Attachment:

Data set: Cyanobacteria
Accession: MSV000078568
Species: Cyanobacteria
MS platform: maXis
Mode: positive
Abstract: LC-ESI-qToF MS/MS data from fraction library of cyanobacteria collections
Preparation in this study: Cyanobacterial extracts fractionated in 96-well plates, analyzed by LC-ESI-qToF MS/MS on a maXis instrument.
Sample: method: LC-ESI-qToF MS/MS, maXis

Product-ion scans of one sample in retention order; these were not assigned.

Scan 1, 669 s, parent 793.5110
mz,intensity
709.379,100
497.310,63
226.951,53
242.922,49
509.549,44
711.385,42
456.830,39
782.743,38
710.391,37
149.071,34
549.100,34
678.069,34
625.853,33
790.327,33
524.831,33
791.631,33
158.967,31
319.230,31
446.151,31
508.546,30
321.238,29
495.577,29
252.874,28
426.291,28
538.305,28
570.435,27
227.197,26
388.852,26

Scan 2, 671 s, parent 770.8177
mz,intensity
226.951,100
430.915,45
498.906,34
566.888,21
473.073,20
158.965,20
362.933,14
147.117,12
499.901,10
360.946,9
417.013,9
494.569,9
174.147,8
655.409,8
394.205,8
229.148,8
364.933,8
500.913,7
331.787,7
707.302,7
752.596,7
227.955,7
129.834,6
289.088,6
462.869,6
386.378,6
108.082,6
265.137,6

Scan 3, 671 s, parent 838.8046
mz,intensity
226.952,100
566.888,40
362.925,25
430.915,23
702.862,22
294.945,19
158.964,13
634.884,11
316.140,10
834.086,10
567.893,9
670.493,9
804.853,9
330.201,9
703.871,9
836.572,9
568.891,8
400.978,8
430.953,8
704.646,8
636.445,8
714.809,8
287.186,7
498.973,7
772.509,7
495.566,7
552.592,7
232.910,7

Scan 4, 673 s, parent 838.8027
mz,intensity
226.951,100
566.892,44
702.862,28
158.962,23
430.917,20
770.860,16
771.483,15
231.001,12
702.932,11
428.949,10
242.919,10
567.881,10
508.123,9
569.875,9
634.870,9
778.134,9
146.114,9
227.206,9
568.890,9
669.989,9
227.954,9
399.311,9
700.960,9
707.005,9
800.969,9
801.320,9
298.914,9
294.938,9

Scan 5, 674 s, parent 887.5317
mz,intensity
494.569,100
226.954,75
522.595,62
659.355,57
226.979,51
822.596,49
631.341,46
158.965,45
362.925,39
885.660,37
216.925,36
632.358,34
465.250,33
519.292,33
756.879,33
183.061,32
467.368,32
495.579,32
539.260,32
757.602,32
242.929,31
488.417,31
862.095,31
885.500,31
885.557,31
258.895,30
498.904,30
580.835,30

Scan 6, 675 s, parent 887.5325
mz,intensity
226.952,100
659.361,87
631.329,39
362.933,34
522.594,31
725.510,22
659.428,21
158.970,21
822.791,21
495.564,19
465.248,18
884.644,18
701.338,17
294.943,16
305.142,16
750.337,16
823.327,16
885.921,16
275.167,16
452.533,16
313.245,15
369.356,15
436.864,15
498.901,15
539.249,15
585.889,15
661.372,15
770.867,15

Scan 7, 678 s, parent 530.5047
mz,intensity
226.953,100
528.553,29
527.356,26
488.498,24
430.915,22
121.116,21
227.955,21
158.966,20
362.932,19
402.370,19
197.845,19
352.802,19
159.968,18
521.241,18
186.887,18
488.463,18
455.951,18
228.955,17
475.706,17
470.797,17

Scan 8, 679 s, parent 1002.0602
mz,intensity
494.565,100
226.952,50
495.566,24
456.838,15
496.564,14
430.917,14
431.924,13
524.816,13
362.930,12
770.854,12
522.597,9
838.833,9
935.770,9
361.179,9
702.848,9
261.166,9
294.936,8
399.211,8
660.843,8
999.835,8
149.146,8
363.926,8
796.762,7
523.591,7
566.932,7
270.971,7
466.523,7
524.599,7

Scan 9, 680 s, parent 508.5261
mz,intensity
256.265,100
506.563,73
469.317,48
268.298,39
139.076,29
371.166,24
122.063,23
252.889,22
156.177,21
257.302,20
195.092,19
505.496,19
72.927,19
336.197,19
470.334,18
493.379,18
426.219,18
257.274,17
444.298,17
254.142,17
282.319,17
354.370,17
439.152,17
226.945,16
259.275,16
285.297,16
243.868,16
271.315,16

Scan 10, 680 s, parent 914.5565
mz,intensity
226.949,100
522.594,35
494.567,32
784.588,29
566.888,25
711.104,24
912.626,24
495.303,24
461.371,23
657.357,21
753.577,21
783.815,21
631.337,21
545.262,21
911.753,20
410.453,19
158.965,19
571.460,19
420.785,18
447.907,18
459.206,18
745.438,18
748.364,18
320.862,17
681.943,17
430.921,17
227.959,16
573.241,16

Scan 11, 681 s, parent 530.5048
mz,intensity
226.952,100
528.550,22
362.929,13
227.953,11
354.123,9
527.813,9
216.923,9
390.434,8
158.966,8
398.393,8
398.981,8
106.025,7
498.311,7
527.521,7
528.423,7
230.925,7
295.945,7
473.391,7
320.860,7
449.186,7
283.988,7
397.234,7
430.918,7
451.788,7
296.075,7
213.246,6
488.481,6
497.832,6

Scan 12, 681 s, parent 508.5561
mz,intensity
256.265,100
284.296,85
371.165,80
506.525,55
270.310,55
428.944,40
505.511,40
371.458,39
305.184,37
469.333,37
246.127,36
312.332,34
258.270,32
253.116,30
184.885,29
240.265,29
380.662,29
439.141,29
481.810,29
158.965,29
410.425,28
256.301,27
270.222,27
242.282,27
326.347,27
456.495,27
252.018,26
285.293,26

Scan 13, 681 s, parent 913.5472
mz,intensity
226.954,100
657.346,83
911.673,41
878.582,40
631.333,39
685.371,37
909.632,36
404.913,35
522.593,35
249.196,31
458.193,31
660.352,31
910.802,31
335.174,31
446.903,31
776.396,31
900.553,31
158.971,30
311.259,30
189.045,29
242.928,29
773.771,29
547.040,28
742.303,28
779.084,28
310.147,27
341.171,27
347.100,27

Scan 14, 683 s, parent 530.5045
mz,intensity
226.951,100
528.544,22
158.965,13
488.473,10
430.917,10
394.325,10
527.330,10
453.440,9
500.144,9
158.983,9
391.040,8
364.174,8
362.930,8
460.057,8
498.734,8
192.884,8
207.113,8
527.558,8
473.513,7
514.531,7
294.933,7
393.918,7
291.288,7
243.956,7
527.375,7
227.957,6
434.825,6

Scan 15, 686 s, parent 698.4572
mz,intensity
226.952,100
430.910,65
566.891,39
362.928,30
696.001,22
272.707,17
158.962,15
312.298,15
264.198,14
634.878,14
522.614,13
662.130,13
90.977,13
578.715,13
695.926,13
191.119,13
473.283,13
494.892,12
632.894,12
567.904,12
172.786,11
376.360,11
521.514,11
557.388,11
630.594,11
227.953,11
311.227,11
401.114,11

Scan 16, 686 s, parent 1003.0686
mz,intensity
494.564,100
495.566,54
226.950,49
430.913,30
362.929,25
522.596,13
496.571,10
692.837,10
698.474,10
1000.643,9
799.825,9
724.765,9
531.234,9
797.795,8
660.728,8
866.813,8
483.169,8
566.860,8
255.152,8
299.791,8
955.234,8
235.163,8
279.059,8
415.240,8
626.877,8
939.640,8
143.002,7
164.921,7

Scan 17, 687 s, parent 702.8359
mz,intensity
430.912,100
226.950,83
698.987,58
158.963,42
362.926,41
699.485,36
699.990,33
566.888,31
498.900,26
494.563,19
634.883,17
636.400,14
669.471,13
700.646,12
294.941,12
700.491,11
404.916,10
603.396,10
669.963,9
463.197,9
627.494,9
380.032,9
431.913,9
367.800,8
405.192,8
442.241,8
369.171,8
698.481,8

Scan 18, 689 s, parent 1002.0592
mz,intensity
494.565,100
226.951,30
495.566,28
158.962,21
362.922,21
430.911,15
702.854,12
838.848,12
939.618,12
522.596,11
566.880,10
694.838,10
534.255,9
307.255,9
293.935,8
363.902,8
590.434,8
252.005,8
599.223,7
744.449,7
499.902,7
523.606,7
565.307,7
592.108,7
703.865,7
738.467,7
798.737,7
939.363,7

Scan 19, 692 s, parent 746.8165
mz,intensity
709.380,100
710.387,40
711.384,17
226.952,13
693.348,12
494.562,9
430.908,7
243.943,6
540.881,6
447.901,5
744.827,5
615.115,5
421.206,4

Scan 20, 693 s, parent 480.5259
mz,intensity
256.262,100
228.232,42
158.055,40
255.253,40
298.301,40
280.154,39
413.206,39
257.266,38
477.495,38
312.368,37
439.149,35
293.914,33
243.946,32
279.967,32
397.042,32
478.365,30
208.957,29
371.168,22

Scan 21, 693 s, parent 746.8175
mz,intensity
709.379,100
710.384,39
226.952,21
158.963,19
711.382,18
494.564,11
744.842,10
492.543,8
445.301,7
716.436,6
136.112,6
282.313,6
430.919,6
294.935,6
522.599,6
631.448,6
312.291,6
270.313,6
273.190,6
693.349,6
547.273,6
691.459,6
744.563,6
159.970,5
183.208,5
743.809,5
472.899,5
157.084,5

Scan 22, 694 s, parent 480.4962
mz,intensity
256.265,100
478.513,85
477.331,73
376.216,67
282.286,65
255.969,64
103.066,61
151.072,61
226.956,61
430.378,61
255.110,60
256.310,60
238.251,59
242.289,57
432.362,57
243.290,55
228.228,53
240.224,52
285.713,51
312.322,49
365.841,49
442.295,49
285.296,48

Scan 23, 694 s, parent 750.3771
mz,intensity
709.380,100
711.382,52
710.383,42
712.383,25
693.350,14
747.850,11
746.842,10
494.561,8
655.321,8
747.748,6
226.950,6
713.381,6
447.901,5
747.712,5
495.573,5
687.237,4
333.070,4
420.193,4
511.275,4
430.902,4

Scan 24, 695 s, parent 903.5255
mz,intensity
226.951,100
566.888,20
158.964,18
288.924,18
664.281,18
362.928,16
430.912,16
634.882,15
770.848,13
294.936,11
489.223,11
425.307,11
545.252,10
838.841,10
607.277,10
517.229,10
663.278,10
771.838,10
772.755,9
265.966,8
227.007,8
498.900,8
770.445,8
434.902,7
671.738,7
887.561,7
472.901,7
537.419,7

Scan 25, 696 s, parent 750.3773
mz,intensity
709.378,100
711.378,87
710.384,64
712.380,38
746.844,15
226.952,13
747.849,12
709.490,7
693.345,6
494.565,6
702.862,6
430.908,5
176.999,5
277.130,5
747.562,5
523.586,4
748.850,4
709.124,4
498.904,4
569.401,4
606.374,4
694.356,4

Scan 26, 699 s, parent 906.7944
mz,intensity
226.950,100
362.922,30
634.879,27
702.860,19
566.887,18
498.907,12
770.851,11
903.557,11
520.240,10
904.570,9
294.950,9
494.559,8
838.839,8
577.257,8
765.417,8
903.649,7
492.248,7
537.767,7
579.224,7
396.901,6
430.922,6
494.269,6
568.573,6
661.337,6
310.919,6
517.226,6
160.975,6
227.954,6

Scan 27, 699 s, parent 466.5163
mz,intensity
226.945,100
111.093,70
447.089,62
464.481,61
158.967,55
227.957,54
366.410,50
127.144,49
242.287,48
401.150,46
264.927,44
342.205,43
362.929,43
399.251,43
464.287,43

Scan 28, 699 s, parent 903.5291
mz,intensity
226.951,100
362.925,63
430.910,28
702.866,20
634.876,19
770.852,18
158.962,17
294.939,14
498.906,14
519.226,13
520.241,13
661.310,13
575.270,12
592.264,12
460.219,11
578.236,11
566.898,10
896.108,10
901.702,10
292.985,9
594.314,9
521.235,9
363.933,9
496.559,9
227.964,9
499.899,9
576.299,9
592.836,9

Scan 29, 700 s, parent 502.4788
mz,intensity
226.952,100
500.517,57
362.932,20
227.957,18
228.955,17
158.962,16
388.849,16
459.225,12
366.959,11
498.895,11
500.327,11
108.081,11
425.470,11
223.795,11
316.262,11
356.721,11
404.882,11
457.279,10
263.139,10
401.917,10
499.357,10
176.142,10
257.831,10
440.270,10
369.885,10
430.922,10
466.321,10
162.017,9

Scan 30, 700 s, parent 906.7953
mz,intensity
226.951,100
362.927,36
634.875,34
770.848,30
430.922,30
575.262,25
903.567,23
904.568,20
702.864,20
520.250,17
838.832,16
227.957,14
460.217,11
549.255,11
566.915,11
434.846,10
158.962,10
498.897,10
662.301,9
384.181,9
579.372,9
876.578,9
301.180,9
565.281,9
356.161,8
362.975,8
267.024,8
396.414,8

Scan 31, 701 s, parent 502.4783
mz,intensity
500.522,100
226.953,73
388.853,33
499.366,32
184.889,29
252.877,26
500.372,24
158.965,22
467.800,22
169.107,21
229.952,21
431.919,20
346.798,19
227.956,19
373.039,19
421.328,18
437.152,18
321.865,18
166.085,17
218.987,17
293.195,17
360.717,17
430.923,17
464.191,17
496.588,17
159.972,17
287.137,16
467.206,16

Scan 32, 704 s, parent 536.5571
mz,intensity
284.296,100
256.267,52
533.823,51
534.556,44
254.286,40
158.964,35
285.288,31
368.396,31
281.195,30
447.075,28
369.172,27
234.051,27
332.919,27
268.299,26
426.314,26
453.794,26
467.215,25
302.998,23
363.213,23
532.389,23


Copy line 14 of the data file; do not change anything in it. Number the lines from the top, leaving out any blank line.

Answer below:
226.951,53